John Atkinson Grimshaw England
9-6-1836 Leeds, ENG – 10-13-1893 Leeds, ENGBack to Artist IndexView Artists Paintings
John Atkinson Grimshaw first began painting while working as a clerk for the Great Northern Railway. He encountered bitter opposition from his parents, but after his marriage he was able to devote himself full time to painting. Self-taught, Grimshaw started exhibiting in Leeds in the 1860's.
By 1870, he was successful enough to rent a 17th century mansion, perched on a cliff top, it has magnificent views of the bays. The move to the coast inspired much of the artist’s most attractive work.
In the 1870's he experimented with a looser technique and with classical subjects in the manner of Lawrence Alma-Tadema, historical subjects and contemporary ladies in the manner of Tissot, these last were particularly successful. But the real breakthrough at that time was the night-time scenes the 'moonlights' with which he is usually associated today. John Atkinson Grimshaw painted mostly for private art patrons, and exhibited only 5 works at the Royal Academy between 1874 and 1886 and one at the Grosvenor Gallery.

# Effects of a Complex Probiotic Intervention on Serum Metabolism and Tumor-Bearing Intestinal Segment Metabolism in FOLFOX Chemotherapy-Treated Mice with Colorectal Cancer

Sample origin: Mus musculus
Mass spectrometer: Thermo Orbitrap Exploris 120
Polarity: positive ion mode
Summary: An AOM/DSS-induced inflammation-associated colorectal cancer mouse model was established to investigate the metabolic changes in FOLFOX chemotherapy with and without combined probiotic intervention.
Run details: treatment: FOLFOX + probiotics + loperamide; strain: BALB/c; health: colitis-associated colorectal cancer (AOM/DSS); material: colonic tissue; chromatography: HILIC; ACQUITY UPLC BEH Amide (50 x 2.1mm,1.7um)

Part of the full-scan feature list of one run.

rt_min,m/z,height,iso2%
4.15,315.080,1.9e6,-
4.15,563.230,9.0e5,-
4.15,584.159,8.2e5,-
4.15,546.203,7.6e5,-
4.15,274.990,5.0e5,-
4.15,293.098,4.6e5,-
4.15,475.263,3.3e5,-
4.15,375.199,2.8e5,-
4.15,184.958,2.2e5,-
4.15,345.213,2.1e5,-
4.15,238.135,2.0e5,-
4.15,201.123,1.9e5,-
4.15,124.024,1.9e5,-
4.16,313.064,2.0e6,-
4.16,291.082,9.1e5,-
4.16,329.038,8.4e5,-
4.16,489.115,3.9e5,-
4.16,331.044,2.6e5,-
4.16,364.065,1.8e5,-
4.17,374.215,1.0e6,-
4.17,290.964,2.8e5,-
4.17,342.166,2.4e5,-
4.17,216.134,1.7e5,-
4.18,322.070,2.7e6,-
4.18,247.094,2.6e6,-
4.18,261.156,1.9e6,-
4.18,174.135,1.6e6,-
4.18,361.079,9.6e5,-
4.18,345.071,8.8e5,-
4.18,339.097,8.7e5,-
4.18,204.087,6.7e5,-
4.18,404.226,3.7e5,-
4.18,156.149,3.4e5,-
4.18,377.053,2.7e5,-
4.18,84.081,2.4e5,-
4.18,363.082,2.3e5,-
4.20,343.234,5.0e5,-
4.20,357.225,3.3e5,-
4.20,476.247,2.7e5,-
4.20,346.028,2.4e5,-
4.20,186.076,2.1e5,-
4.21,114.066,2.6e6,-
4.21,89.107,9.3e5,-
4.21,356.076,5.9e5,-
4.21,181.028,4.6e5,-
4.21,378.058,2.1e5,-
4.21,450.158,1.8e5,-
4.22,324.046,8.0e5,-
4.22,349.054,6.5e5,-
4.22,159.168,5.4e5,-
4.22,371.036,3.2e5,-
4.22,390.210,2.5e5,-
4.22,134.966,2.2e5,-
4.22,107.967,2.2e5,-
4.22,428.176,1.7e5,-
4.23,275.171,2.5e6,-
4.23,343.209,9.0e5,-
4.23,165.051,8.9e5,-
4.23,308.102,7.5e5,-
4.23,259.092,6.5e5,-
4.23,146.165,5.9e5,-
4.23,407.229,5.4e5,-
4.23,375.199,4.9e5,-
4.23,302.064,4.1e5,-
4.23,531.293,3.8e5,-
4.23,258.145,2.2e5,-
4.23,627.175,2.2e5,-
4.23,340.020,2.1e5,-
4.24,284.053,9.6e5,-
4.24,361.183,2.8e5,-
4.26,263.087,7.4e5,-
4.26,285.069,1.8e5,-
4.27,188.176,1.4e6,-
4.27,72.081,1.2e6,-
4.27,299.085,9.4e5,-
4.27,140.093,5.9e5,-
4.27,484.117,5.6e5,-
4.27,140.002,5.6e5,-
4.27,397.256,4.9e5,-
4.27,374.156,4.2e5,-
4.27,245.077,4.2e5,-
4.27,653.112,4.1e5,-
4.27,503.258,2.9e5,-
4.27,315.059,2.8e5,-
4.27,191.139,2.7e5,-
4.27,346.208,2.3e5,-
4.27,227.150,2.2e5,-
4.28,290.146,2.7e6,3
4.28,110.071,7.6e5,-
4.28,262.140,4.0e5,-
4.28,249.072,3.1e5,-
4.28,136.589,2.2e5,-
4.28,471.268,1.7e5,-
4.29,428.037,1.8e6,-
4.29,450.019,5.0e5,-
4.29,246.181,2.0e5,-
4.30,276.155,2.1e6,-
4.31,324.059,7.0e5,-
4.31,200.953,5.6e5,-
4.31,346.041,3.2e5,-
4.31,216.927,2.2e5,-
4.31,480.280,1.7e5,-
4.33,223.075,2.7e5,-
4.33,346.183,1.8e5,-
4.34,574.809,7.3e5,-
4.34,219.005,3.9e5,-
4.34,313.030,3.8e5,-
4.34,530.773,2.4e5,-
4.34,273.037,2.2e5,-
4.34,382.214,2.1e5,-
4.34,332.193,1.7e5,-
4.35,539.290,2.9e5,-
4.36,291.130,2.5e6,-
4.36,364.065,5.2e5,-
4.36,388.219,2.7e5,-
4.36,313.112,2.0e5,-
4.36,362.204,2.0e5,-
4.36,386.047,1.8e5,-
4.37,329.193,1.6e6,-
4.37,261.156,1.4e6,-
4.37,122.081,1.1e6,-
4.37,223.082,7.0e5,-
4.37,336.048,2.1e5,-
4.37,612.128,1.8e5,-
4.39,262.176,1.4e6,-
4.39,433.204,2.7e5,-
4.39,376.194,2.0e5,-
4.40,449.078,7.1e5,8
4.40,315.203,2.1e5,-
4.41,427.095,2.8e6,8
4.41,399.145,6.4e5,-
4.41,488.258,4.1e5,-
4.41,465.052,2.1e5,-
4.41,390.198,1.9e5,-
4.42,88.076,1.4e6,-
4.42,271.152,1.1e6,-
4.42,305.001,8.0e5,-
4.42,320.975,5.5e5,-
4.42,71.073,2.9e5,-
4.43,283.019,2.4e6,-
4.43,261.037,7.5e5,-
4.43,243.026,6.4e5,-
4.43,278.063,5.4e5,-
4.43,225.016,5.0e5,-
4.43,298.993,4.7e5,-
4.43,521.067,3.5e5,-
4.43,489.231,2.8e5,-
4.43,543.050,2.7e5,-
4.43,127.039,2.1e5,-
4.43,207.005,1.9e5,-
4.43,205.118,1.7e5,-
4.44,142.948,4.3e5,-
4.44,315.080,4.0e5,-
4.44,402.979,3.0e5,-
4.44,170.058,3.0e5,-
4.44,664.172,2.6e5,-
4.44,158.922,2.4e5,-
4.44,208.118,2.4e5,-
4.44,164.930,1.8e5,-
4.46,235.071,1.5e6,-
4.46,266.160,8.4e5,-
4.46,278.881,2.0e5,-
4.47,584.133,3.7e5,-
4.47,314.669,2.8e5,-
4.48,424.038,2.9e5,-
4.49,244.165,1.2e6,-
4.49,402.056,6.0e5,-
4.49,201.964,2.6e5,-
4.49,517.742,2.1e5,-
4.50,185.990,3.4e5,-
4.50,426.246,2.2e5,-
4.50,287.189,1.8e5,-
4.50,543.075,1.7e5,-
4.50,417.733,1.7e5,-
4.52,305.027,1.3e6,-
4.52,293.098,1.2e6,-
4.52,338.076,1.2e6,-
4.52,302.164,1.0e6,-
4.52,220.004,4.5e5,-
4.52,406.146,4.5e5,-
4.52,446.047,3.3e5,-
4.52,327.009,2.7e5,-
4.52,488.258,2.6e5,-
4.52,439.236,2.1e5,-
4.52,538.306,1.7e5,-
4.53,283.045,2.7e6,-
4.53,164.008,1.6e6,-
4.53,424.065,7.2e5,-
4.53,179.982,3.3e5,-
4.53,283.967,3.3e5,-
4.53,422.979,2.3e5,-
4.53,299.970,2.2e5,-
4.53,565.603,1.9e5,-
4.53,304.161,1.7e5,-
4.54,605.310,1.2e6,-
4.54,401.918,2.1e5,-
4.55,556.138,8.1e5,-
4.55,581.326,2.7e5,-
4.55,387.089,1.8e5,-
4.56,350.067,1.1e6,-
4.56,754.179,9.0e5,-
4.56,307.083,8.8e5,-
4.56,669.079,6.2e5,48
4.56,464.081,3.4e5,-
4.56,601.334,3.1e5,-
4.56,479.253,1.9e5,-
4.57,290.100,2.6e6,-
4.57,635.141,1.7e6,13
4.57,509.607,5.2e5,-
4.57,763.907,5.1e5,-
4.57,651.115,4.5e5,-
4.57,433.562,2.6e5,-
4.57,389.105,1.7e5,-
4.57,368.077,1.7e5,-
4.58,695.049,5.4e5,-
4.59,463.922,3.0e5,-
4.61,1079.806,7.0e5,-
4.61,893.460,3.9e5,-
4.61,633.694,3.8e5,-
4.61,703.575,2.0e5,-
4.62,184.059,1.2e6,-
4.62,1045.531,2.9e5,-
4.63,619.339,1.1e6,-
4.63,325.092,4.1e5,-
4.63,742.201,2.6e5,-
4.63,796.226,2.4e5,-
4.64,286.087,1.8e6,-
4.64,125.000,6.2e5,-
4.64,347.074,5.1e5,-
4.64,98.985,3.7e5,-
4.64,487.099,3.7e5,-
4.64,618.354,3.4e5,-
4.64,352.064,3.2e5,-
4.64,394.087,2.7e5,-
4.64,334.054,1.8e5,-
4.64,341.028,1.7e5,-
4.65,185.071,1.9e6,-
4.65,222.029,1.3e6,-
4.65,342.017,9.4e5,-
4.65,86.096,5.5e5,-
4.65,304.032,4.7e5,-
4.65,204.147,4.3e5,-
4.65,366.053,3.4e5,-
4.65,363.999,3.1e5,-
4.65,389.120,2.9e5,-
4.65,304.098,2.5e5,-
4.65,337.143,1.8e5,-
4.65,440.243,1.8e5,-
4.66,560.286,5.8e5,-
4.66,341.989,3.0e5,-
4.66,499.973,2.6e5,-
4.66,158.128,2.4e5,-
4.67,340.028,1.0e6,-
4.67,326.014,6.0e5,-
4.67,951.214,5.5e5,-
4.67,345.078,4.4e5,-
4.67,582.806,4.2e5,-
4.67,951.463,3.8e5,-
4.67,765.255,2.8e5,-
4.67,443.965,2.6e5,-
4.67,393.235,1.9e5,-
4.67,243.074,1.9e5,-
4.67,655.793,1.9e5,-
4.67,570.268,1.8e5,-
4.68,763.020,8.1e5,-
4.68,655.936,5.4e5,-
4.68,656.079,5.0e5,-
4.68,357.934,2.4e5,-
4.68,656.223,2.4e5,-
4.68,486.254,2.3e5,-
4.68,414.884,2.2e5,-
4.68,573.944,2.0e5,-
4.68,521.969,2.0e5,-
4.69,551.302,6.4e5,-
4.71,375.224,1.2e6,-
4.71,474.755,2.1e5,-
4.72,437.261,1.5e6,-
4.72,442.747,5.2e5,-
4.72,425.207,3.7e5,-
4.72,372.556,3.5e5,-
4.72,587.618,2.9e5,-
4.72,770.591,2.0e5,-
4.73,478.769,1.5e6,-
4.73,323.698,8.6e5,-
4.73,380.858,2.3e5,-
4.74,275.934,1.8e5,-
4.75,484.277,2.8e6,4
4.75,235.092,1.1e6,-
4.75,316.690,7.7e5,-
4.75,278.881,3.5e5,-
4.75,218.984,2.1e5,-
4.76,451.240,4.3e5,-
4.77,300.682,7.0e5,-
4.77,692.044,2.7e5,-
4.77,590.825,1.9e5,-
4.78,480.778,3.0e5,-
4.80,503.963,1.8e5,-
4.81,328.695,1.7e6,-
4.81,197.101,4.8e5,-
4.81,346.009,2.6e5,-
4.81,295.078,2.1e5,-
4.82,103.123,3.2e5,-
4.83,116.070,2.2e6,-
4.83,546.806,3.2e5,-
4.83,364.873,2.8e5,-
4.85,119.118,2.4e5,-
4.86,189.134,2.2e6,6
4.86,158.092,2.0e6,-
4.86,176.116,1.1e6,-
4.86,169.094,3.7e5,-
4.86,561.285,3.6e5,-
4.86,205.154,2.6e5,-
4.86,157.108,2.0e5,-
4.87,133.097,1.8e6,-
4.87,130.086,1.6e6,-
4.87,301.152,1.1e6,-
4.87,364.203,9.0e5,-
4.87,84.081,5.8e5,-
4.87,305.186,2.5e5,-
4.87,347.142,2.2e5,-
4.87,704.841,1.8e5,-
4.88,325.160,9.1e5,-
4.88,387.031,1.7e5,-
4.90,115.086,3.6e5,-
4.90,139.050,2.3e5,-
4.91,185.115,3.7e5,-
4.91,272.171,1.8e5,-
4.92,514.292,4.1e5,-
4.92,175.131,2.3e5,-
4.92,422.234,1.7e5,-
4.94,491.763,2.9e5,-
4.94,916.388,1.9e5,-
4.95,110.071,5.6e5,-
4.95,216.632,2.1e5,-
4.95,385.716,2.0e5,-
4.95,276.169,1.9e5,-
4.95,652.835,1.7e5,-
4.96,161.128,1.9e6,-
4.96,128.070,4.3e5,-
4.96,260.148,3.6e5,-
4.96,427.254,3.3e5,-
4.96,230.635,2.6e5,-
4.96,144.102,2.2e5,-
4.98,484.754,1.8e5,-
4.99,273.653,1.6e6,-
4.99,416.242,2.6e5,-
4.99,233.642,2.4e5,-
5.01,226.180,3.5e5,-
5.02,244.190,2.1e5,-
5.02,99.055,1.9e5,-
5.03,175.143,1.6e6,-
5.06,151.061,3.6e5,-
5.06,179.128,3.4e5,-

John Atkinson Grimshaw's style and subject matter changed little during his career; he strove constantly to perfect his own very individual vision. He was interested in photography, and sometimes used a camera obscura to project outlines on to oil canvas, enabling him to repeat compositions several times. Although he established no school, Grimshaw's oil paintings were forged and imitated in his lifetime.
The output of moonlights continued during the 1880's, particularly of street and dockside scenes, but there were also continuing experiments. He tried much less precise, almost naive, paintings, which reflected his friendship with that other nocturnal creature, Whistler, who, in a rare outbreak of generosity, had ceded to John Atkinson Grimshawpriority in the 'moonlight' oil painting genre.
Art Movement: Aestheticism
Influences: Pre-Raphaelites, James Tissot